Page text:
ergy, Commerce, Tourism, and Industry, the Ambassador of the US in Cyprus, the British High Commissioner and members from the Chamber of Commerce and Industry already set to attend. Due to the recent Government reshuffle, we’re still awaiting confirmation of whether the current Minister of Education will attend.” Beyond the practical aspect of the project, Papadopoulos explains: “Students are encouraged to consider such qualities as time management, clarity and succinctness in presenting, and working effectively as a team.” Teamwork, it transpires, constitutes the crux of JA Cyprus, precisely because, according to Papadopoulos, it facilitates reaching the pinnacle of professional success. “Whilst teamwork is crucial to success in the professional sphere, there is little opportunity for nurturing it within the school environment,” Papadopoulos begins. “Think about it: exams are individual, and exams are, almost exclusively, the mark of a student’s success at school. The mantra follows: I learn, I study, I pass, and I go to university. “Therefore, the mindset of the school environment is based upon the individual. Moreover, as the education system requires a simple and efficient method of assessment – that is, examinations – most exam questions have only a single answer, which is a stark departure from the real world. “And so it is that the fundamentals of JA Cyprus develop thus: teamwork, set against creative, innovative thinking, which allows for more than one answer.” Concurrent to the promotion and nurturing of these ideas at Junior Achievement level, the European Commission has delineated the core driver of education in the coming years as being ‘entrepreneurial education’, with the possibility of developing a framework accordingly to introduce this into the national curricula all member states coming closer to reality. “At its core, there is a clear and unmistakable link between entrepreneurial education and success,” Papadopoulos states. “Through JA Cyprus, we are training the future employees of Cyprus’ business world. JA Cyprus is dual in nature in that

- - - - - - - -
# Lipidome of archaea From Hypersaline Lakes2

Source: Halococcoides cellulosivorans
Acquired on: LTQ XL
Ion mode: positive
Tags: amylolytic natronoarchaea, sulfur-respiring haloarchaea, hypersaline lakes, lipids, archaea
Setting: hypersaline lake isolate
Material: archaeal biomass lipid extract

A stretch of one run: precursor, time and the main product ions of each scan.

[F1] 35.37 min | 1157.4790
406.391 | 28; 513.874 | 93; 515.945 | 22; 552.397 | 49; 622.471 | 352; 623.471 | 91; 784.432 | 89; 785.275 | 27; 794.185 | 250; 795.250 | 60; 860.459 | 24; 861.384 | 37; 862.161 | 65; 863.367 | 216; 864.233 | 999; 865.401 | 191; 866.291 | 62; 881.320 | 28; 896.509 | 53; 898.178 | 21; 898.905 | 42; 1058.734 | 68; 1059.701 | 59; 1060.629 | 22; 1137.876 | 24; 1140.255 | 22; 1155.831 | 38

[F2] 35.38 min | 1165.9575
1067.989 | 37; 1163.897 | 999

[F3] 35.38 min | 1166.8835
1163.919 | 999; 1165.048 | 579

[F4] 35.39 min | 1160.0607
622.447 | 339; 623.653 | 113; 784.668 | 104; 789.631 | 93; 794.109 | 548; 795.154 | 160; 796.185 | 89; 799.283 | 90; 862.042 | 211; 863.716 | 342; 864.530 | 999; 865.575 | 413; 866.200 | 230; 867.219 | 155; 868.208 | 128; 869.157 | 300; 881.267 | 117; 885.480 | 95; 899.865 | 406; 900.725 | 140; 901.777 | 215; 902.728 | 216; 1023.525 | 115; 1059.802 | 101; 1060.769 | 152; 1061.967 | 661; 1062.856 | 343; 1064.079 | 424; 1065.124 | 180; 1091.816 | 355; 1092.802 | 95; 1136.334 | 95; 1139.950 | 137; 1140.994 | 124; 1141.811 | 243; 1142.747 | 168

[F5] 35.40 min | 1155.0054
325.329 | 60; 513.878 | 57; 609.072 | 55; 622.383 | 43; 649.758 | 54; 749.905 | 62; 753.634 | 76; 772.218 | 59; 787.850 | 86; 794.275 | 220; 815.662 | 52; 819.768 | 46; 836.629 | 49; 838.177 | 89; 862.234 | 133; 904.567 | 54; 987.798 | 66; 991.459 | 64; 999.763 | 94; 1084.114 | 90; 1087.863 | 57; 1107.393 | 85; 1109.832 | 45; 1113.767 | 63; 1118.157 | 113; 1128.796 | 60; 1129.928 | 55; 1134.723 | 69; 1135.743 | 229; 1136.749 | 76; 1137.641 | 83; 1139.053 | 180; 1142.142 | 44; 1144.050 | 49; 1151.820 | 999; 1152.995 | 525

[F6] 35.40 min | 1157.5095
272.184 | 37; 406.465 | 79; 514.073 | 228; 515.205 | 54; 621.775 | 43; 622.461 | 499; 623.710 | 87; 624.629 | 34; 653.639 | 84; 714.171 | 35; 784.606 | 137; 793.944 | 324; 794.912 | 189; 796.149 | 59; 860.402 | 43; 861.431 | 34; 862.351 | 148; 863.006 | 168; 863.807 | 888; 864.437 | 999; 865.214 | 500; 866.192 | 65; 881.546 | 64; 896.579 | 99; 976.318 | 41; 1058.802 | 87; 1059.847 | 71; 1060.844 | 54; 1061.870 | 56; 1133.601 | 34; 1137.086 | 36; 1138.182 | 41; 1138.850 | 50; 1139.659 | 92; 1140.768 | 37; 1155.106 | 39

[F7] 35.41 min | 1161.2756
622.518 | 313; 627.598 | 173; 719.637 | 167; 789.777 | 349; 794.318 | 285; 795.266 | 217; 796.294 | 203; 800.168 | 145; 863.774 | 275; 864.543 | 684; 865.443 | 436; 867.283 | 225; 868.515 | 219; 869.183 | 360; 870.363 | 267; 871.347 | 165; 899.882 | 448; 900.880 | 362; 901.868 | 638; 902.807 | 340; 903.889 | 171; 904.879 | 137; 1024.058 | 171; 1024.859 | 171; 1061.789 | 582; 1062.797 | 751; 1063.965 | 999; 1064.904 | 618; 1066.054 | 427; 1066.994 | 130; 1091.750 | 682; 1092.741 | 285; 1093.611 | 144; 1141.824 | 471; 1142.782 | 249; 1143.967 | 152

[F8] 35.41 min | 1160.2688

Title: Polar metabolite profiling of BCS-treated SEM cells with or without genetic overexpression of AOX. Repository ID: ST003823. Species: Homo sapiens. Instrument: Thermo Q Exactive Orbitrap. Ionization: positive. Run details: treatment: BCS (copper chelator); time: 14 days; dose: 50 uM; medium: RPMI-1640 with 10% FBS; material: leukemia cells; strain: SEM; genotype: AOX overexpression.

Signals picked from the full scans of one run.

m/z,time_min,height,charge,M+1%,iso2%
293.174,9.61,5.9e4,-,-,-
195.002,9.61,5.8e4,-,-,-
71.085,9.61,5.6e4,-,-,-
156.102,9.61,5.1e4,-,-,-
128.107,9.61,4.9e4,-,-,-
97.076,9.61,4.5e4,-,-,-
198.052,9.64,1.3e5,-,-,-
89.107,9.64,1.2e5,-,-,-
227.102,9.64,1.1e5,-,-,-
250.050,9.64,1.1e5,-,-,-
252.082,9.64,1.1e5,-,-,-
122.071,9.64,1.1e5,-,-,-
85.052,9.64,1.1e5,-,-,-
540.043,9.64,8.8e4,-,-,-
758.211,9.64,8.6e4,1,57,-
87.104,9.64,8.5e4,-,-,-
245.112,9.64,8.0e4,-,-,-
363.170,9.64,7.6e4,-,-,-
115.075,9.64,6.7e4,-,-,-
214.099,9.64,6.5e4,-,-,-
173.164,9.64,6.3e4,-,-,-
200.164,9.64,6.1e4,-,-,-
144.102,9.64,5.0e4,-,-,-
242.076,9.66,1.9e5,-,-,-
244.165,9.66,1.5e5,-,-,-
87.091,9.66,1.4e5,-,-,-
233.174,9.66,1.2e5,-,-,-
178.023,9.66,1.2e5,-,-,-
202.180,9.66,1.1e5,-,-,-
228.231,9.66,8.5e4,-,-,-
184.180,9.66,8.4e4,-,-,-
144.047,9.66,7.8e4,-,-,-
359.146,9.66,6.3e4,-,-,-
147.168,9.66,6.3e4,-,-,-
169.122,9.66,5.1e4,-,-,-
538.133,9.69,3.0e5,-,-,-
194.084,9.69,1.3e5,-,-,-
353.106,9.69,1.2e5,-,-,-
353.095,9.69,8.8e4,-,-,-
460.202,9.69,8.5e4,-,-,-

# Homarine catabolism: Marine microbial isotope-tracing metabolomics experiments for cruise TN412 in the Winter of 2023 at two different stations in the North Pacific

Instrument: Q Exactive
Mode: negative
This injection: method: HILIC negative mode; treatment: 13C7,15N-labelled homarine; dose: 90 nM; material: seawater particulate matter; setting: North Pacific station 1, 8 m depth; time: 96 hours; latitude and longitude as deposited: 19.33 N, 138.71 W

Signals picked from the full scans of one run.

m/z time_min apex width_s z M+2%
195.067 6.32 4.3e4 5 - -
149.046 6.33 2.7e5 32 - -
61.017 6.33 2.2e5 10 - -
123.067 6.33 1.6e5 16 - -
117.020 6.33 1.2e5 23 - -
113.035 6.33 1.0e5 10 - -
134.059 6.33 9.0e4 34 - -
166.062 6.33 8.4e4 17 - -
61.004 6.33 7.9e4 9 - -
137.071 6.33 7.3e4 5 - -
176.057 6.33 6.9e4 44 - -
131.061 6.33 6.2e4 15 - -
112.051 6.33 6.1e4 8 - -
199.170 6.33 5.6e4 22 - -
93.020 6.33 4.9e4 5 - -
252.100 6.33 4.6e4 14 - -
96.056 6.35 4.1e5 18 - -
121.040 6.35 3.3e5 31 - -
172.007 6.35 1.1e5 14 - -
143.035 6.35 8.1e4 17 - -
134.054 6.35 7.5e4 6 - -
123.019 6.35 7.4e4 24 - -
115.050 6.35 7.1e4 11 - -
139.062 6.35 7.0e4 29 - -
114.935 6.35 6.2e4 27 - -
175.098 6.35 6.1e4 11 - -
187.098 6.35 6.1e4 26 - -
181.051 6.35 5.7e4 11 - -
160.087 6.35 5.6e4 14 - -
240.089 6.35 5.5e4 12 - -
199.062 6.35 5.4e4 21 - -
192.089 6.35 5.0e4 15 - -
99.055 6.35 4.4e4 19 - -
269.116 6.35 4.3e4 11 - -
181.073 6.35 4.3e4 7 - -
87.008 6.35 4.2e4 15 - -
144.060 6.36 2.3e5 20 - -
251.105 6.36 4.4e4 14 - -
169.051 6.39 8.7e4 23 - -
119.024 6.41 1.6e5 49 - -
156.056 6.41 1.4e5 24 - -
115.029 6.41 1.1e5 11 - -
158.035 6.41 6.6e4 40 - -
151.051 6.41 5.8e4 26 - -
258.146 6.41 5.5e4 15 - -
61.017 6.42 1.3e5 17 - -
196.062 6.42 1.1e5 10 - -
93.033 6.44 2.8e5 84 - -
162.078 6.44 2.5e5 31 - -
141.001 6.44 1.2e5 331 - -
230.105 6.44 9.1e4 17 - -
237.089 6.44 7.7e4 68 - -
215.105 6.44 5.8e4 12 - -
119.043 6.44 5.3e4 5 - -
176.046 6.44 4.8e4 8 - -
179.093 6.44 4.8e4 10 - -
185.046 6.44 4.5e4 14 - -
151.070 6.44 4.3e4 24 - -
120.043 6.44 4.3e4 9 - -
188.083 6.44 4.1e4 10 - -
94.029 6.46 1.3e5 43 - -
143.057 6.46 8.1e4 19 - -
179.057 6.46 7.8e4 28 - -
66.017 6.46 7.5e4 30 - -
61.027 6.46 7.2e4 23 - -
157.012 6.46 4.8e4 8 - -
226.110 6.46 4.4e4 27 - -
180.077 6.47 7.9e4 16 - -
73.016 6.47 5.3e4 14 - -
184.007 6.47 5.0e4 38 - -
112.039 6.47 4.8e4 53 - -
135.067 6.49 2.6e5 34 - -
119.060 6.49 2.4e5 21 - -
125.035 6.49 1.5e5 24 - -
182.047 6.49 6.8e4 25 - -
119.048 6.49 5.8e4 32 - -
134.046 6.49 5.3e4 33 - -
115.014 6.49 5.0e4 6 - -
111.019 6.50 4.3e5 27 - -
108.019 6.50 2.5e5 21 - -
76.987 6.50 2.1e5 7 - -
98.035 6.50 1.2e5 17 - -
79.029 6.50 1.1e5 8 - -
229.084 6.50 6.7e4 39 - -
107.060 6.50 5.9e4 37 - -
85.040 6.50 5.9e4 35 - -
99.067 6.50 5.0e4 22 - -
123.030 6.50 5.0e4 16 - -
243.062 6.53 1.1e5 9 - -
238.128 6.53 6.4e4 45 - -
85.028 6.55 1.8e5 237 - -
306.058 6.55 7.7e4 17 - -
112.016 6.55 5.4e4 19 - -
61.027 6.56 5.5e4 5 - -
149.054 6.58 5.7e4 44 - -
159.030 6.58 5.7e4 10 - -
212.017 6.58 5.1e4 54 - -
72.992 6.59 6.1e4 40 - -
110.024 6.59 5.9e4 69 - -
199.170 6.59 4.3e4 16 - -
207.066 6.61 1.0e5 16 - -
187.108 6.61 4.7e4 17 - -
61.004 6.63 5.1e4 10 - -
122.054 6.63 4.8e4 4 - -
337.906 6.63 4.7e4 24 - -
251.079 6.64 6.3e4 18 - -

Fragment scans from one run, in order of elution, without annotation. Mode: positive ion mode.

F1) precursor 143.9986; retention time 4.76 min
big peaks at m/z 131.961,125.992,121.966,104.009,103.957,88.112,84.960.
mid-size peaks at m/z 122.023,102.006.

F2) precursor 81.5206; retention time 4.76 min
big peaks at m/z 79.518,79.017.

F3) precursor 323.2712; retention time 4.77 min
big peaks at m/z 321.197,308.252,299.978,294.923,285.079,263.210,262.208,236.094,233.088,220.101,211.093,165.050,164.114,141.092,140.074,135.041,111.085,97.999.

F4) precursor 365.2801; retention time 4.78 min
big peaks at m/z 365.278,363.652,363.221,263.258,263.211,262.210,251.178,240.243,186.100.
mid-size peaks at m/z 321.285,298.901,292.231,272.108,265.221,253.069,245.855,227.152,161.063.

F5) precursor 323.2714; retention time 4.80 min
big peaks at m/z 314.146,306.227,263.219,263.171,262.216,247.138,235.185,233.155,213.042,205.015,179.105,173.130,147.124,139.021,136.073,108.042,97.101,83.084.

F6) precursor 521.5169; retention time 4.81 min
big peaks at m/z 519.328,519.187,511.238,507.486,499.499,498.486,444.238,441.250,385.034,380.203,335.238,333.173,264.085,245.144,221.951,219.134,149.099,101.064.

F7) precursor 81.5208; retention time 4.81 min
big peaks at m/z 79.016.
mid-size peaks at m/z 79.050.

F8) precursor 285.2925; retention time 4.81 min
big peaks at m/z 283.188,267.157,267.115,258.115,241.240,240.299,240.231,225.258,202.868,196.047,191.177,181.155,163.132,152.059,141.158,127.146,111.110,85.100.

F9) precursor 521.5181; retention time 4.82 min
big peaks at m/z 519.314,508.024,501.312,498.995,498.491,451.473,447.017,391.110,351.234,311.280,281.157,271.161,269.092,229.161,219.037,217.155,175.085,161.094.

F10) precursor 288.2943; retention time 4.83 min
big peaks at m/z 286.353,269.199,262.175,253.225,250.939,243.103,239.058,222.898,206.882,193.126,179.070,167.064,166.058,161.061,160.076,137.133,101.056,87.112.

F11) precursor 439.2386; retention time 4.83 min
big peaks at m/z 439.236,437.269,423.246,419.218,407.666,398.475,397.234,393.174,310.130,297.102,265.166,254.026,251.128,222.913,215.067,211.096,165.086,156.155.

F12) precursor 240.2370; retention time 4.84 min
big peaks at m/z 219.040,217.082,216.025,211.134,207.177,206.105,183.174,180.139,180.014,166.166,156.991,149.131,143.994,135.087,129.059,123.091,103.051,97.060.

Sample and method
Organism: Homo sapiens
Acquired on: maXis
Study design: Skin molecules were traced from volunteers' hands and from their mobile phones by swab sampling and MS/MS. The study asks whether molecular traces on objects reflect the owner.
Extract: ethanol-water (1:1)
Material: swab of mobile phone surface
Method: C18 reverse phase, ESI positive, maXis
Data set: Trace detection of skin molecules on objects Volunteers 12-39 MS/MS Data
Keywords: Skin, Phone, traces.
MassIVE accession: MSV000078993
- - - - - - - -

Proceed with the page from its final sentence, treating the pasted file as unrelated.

the relevant theory is taught, and thereafter students are afforded the opportunity to apply this practically: we allow for not just the know-how, but the do-how. This is rarely afforded prior to entering the professional world.” And what is Papadopoulos’ view regarding the responsibility of private stakeholders being dynamically involved in the nurturing of school children, preparing them for their professional life to come? “It’s paramount. Ultimately, JA Cyprus has been founded by individuals, not companies. I, for example, am involved both in a personal capacity and as a representative of Hellenic Bank. “One entity that has continuously supported the project is the University of Nicosia. It has been a main point of action, hosting all of our innovation camps. “Besides providing money, the sponsors of JA Cyprus (for 2013-2014, these are Piraeus Bank, Deloitte, M.S. Jacovides, Metro, Hellenic Bank, Bionic, Helix Business Incubator, Microsoft, the US Embassy, and the University of Nicosia) also supply mentors, approximately two per school: managers, for example, with great business experience, who offer their guidance and assistance to both students and teachers.” When asked as to how JA Cyprus may now grow, having successfully penetrated the school system, Papadopoulos explains: “Our plans for the future include extending this programme to primary schools and middle schools, as well as universities. “However, we want it to be a controlled expansion, to keep the quality high. Initially, within the next year, I foresee us expanding the programme to more schools representing our current targeted age bracket, as well as instigating the university programme. We also plan on holding more one-day innovation camps.” Growth, Papadopoulos explains, may also come in the form of an expanded JA Cyprus team. “By offering the right support, others may join the board, which is responsible for setting the guidelines; sponsors, meanwhile, fund the programme and provide mentors. “We’re even looking for sponsors to lend their name to a specific award in the national competition. We fully welcome participation from the business community: a small investment can truly give back immeasurably.”

Junior Achievement Cyprus  

The ABC of business education in Cyprus

Junior Achievement Cyprus  

The ABC of business education in Cyprus